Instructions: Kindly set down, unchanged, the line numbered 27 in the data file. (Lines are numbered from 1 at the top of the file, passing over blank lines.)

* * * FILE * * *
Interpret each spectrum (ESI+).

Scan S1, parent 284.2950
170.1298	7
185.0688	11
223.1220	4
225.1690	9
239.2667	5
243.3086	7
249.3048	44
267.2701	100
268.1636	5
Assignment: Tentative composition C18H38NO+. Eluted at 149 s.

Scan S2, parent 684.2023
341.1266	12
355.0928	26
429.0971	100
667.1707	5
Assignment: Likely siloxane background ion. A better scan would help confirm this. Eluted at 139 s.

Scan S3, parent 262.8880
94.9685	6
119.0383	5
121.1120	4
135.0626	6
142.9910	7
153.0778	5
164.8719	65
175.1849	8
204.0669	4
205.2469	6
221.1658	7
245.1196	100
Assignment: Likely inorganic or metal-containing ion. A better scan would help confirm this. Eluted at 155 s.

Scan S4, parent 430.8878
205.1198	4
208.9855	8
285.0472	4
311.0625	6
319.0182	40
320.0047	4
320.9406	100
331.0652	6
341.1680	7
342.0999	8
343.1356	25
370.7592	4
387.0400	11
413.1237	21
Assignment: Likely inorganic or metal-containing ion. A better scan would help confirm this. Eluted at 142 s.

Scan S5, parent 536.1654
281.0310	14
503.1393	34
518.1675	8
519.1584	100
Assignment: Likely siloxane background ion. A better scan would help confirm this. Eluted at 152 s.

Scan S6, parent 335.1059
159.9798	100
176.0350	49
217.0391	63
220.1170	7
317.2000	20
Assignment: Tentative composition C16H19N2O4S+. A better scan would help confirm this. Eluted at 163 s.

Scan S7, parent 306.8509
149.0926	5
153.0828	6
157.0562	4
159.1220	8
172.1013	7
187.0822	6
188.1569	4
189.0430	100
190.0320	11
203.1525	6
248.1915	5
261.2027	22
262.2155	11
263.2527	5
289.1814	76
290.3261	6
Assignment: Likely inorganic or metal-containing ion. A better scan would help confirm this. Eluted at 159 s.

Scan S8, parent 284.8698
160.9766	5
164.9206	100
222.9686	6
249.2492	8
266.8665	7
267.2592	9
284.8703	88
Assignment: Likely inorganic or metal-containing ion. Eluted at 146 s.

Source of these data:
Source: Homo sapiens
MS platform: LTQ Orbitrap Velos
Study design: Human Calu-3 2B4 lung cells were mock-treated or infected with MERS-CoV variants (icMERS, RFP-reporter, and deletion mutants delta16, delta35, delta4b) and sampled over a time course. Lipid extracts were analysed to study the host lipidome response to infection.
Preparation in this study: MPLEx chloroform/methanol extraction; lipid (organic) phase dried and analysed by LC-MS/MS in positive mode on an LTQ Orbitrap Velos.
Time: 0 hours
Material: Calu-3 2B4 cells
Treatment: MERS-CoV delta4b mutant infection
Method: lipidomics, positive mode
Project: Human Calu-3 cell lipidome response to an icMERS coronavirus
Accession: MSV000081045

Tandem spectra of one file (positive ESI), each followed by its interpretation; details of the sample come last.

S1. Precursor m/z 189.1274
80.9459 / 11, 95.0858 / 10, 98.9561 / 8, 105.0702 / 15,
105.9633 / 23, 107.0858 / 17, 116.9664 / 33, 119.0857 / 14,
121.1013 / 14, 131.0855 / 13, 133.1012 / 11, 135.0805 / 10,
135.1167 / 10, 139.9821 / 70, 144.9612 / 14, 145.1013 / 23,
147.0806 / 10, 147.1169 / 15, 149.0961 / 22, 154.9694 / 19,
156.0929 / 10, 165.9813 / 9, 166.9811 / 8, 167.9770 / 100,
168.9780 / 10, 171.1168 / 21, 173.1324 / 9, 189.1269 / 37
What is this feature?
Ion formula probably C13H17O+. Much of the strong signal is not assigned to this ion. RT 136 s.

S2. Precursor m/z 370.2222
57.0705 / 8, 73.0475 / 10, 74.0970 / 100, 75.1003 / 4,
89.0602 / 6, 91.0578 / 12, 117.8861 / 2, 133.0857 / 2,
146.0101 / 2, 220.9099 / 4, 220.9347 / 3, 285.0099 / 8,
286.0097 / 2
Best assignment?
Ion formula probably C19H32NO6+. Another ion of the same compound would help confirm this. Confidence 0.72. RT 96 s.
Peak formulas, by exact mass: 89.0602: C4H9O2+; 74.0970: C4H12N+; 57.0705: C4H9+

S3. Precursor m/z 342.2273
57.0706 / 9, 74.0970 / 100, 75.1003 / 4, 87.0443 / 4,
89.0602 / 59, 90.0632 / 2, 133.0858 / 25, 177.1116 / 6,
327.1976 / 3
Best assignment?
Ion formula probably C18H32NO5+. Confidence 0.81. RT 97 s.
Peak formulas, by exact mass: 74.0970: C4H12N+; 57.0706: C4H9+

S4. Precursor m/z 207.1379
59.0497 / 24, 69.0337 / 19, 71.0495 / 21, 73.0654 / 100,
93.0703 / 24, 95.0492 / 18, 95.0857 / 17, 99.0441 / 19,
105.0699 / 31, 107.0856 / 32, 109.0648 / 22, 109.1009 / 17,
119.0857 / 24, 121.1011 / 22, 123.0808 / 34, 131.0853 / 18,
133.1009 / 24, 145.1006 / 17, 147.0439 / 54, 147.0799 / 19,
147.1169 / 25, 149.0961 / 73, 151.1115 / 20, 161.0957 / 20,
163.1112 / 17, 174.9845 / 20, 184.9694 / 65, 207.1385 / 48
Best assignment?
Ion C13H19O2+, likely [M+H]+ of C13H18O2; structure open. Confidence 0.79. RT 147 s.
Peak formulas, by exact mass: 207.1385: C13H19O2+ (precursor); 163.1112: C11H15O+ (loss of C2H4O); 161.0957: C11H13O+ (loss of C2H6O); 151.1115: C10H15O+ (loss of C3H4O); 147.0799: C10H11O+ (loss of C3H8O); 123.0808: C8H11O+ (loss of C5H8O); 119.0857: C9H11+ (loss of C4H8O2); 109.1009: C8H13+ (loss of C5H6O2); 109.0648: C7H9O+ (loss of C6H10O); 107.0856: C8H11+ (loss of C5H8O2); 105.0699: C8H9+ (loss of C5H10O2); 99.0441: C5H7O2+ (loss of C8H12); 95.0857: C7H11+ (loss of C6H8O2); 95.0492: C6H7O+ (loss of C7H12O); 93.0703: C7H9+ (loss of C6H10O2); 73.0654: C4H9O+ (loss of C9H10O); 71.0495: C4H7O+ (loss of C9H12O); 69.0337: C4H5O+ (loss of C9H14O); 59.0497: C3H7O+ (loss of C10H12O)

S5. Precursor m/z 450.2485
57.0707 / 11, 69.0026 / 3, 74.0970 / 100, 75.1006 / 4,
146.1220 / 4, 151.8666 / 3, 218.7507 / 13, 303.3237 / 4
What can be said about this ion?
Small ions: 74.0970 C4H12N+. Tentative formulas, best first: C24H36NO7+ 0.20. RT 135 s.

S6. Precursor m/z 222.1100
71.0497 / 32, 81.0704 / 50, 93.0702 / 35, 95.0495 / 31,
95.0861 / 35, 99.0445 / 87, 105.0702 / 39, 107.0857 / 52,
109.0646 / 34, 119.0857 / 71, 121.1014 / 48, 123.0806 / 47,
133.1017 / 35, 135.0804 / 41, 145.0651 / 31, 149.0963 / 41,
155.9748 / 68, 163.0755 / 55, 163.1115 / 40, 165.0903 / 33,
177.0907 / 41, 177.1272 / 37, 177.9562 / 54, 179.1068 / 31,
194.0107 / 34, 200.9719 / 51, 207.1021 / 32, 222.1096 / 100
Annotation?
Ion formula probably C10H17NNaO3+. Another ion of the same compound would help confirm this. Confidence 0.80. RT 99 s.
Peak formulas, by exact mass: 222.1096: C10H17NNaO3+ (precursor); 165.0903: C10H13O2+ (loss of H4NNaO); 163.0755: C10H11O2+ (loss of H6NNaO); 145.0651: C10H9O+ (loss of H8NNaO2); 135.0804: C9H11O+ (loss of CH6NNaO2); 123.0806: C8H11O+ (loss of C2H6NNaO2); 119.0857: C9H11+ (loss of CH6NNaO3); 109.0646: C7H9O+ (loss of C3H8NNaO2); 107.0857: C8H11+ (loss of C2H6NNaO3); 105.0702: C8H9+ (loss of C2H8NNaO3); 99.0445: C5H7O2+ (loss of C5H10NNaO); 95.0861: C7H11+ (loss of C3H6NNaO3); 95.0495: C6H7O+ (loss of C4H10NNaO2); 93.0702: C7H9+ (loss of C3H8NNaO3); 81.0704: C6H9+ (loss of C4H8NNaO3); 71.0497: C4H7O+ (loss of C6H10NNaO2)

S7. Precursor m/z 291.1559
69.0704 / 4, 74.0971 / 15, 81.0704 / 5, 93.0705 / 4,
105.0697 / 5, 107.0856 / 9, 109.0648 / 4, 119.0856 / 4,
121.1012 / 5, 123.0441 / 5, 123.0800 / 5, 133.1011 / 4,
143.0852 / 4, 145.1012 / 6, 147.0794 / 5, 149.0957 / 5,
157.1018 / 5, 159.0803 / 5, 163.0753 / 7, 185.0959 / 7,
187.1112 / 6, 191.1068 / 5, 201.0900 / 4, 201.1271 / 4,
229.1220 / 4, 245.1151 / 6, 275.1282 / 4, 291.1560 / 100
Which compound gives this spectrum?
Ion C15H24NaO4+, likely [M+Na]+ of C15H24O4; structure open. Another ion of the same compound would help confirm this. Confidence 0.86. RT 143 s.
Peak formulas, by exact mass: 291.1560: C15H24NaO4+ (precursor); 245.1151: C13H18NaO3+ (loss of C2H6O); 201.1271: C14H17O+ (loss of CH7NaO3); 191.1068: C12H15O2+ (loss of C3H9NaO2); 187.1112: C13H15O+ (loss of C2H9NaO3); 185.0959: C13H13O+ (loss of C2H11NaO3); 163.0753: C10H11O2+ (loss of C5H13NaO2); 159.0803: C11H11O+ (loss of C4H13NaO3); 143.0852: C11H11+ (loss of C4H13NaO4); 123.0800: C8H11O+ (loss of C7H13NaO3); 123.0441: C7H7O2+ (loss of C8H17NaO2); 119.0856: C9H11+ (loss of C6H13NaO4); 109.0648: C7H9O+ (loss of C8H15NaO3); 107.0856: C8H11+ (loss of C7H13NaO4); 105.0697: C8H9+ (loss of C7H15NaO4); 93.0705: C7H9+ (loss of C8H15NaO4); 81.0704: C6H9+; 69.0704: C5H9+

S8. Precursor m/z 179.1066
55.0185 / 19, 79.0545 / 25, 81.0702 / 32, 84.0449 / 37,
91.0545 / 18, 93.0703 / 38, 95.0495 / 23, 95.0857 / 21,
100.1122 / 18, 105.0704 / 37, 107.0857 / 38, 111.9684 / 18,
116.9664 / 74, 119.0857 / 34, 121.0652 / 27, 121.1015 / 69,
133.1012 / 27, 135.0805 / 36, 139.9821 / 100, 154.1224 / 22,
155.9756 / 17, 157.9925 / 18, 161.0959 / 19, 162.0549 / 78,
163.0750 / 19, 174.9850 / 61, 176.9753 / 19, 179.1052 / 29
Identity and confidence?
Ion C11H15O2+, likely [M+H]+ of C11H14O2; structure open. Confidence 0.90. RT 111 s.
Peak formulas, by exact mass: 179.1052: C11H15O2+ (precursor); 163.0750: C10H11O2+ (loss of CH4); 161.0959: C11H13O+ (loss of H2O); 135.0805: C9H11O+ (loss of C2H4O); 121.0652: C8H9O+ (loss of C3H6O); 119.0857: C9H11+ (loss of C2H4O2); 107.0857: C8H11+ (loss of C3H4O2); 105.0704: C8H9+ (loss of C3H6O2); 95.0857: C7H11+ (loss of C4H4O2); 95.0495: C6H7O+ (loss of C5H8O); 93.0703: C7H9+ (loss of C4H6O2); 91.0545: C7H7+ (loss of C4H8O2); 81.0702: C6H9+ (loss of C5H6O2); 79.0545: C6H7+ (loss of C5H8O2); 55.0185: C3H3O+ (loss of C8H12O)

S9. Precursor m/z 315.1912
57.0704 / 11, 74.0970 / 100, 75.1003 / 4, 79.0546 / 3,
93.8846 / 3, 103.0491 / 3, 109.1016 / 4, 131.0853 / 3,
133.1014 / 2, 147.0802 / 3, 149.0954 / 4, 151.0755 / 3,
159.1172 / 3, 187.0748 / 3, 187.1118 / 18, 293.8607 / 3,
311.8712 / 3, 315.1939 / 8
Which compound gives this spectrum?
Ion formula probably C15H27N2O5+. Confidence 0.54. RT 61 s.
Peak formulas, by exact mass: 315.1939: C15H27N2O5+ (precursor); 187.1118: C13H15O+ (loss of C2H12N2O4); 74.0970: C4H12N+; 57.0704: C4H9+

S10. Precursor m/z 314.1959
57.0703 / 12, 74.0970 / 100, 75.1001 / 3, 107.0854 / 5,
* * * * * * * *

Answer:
175.1849	8